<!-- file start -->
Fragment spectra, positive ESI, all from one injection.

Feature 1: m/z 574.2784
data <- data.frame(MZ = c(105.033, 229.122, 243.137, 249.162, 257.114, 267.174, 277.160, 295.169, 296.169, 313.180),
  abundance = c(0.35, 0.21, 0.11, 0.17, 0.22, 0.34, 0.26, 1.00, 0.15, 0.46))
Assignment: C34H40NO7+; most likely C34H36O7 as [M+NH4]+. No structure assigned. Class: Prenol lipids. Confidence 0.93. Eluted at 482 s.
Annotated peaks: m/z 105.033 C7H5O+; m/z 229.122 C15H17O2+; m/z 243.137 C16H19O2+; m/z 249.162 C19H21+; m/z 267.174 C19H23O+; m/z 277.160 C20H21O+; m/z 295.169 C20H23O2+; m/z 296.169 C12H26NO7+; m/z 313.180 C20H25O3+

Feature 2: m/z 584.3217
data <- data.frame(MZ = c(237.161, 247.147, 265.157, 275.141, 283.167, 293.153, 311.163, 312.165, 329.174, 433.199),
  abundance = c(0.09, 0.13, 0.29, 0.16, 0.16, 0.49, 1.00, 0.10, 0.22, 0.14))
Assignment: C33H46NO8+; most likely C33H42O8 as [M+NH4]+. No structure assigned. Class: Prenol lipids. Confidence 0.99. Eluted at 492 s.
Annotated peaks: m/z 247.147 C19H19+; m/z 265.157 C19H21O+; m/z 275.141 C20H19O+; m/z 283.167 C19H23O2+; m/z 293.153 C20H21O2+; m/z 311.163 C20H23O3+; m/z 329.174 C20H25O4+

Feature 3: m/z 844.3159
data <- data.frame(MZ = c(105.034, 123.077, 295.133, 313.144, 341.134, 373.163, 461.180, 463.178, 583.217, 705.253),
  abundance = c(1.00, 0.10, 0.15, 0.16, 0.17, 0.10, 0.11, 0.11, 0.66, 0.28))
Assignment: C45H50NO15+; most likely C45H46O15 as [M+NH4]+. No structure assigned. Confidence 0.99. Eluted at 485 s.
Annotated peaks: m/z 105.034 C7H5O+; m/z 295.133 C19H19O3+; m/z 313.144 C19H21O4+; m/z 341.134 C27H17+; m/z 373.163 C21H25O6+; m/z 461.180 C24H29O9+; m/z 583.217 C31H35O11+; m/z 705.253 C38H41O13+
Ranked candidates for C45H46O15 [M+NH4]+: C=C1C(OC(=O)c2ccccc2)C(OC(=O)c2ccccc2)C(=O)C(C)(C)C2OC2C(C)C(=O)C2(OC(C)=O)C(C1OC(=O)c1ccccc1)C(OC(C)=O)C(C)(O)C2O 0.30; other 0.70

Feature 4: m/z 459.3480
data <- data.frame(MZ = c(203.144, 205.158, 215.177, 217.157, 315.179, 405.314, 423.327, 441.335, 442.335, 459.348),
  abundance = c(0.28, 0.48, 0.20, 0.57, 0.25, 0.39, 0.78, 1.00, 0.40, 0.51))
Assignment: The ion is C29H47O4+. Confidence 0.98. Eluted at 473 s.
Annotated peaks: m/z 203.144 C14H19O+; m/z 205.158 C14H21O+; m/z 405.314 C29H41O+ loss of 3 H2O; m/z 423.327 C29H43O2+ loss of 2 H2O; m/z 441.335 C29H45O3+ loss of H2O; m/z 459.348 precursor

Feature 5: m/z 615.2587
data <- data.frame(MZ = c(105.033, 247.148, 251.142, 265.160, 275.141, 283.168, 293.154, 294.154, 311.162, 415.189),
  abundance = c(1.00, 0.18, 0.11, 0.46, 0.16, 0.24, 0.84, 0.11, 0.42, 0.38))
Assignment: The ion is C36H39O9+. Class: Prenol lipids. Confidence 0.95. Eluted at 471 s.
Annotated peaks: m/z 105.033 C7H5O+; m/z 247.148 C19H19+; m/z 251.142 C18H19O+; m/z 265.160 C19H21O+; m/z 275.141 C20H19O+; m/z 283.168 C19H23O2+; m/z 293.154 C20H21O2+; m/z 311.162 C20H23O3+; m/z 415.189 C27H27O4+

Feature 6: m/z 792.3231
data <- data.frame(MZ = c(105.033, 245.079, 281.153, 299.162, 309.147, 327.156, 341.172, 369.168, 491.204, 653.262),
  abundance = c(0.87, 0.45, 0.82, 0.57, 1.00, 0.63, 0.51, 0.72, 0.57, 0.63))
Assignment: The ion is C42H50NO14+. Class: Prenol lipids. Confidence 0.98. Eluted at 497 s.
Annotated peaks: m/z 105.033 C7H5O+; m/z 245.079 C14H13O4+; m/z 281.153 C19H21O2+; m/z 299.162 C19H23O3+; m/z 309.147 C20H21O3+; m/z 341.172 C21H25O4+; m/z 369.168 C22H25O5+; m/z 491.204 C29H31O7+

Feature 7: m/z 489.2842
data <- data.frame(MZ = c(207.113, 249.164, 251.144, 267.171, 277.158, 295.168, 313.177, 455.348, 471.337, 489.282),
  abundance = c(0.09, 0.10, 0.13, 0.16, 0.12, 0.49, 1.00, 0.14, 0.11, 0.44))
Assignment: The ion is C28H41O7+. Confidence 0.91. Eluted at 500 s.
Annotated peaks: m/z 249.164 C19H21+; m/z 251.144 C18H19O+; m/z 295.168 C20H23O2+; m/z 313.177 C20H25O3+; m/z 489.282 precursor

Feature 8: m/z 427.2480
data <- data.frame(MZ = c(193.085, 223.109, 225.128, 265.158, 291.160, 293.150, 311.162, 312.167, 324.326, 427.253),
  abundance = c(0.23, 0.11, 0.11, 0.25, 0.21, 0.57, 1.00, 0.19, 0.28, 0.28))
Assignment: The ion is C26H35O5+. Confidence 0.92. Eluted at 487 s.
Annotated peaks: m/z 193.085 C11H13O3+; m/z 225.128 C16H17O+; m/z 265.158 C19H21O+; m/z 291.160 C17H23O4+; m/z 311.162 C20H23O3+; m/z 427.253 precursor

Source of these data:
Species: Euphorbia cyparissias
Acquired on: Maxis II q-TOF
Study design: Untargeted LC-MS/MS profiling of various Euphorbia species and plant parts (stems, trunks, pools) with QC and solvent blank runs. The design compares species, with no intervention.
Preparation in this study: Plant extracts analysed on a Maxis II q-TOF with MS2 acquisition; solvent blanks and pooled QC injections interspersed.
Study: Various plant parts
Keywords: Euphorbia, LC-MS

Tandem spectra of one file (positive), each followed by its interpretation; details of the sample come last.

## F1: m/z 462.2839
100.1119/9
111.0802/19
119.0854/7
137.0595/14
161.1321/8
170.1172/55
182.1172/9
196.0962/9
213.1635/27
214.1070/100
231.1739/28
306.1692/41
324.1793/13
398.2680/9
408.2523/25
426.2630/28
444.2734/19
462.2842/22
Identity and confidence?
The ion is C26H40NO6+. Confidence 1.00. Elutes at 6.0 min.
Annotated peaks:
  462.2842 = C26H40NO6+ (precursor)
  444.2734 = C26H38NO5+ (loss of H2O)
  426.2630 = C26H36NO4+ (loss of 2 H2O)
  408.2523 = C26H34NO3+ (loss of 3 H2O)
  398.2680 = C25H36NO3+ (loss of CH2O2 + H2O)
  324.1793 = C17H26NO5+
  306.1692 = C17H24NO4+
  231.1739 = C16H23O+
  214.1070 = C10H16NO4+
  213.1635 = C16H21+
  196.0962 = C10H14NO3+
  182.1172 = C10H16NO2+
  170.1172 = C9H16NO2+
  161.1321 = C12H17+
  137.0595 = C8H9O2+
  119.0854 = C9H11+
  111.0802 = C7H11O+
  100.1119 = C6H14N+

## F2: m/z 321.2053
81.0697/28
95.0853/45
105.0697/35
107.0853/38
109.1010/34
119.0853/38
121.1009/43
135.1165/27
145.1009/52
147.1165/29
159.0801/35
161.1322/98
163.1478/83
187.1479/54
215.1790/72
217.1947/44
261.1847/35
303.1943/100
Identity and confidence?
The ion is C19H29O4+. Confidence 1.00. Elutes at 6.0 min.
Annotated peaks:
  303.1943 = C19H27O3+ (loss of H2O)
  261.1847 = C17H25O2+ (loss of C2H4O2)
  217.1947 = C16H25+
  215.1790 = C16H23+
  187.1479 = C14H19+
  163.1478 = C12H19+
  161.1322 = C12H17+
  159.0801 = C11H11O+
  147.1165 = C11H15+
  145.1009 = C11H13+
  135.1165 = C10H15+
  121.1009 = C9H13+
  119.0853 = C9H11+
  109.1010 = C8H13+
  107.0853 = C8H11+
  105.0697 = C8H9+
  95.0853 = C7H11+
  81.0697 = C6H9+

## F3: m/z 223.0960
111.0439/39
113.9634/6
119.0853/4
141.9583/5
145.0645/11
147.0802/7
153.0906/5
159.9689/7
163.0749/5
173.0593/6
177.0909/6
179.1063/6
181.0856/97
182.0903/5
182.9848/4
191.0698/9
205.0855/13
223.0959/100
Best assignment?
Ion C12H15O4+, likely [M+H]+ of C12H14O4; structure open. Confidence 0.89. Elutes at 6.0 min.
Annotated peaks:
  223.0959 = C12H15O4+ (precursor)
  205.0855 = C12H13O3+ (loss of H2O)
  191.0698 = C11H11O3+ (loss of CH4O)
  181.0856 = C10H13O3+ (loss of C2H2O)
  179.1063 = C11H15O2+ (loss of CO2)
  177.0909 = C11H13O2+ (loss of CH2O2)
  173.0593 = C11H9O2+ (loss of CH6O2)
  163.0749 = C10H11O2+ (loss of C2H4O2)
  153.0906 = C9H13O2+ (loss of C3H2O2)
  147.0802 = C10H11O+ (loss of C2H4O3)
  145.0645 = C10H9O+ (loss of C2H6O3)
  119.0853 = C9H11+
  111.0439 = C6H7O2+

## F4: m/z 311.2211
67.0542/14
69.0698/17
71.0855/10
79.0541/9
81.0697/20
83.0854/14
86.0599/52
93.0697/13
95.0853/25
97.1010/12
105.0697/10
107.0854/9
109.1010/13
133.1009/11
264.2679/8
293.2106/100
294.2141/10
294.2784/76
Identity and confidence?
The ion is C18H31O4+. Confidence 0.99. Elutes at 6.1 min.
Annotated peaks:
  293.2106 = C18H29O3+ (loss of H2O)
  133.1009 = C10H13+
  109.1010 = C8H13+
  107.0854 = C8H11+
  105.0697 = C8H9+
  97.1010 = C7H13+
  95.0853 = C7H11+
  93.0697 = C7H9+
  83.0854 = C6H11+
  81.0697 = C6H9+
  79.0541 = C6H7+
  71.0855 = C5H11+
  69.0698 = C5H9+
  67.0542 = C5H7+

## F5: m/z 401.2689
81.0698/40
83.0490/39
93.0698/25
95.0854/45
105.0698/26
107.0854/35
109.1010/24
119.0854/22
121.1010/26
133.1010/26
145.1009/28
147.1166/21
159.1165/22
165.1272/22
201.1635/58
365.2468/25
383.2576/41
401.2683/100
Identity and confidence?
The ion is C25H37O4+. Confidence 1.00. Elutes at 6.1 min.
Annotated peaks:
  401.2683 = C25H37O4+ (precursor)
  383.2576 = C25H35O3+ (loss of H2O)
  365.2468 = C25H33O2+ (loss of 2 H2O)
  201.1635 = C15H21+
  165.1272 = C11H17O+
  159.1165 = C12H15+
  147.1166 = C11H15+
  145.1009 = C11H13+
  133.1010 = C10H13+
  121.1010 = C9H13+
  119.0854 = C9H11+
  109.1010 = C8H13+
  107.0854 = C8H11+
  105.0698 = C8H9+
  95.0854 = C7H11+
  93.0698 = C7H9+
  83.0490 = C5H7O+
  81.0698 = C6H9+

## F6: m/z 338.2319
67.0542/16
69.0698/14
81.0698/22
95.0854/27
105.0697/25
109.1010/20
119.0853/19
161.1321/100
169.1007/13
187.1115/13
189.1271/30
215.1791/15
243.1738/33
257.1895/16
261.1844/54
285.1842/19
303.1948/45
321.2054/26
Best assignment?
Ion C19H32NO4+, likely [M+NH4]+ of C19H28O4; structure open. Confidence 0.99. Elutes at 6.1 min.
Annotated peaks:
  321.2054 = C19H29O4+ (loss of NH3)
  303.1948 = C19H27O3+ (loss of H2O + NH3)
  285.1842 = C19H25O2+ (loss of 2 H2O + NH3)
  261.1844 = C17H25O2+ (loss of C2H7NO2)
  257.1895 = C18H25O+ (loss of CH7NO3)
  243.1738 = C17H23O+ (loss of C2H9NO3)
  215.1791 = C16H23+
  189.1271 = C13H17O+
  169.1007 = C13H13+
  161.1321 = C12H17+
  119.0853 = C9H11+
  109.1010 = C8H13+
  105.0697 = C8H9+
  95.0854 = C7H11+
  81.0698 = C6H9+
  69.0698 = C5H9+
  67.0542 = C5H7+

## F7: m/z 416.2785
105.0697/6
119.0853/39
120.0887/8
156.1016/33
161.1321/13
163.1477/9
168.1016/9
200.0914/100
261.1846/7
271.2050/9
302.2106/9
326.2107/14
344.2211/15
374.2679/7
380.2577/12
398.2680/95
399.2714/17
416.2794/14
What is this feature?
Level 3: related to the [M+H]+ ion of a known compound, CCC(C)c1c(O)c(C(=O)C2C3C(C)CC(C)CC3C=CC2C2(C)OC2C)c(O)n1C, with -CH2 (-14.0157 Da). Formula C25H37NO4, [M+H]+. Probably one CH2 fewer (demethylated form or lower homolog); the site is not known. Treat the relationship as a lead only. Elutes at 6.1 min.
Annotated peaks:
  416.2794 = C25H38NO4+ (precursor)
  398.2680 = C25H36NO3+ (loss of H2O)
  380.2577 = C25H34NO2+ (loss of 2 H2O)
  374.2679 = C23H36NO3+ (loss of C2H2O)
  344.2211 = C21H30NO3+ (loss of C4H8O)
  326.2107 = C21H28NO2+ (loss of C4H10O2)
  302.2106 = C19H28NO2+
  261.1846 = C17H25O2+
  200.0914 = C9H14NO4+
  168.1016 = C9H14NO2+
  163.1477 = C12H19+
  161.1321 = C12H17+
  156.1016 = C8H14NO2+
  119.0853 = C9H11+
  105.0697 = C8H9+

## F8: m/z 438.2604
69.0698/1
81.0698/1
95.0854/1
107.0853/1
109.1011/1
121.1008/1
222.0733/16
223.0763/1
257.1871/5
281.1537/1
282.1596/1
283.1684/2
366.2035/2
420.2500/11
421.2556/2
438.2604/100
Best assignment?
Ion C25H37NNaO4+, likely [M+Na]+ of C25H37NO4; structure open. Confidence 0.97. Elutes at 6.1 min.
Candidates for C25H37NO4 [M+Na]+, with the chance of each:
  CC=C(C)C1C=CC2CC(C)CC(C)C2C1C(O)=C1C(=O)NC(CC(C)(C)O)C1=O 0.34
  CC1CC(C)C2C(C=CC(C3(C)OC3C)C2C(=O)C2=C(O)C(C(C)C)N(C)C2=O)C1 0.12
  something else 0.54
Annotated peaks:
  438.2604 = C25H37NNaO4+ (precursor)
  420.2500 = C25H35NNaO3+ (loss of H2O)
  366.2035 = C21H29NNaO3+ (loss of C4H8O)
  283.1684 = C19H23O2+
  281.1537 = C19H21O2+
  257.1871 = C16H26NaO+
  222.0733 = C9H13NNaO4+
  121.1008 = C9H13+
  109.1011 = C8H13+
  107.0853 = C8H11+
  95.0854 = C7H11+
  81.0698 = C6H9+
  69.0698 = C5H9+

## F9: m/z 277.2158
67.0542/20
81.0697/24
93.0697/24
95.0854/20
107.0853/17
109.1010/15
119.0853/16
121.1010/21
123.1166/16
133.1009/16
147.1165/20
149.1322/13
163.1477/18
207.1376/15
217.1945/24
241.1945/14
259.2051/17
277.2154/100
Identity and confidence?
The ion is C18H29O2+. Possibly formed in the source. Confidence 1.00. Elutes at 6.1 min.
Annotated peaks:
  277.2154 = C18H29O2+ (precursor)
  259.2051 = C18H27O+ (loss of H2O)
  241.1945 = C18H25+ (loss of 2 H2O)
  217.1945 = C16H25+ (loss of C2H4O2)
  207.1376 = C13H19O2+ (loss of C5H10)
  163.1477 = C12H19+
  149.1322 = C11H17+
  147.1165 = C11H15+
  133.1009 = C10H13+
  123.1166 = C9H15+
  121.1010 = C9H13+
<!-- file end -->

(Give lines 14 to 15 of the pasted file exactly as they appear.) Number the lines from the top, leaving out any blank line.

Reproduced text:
  abundance = c(1.00, 0.10, 0.15, 0.16, 0.17, 0.10, 0.11, 0.11, 0.66, 0.28))
Assignment: C45H50NO15+; most likely C45H46O15 as [M+NH4]+. No structure assigned. Confidence 0.99. Eluted at 485 s.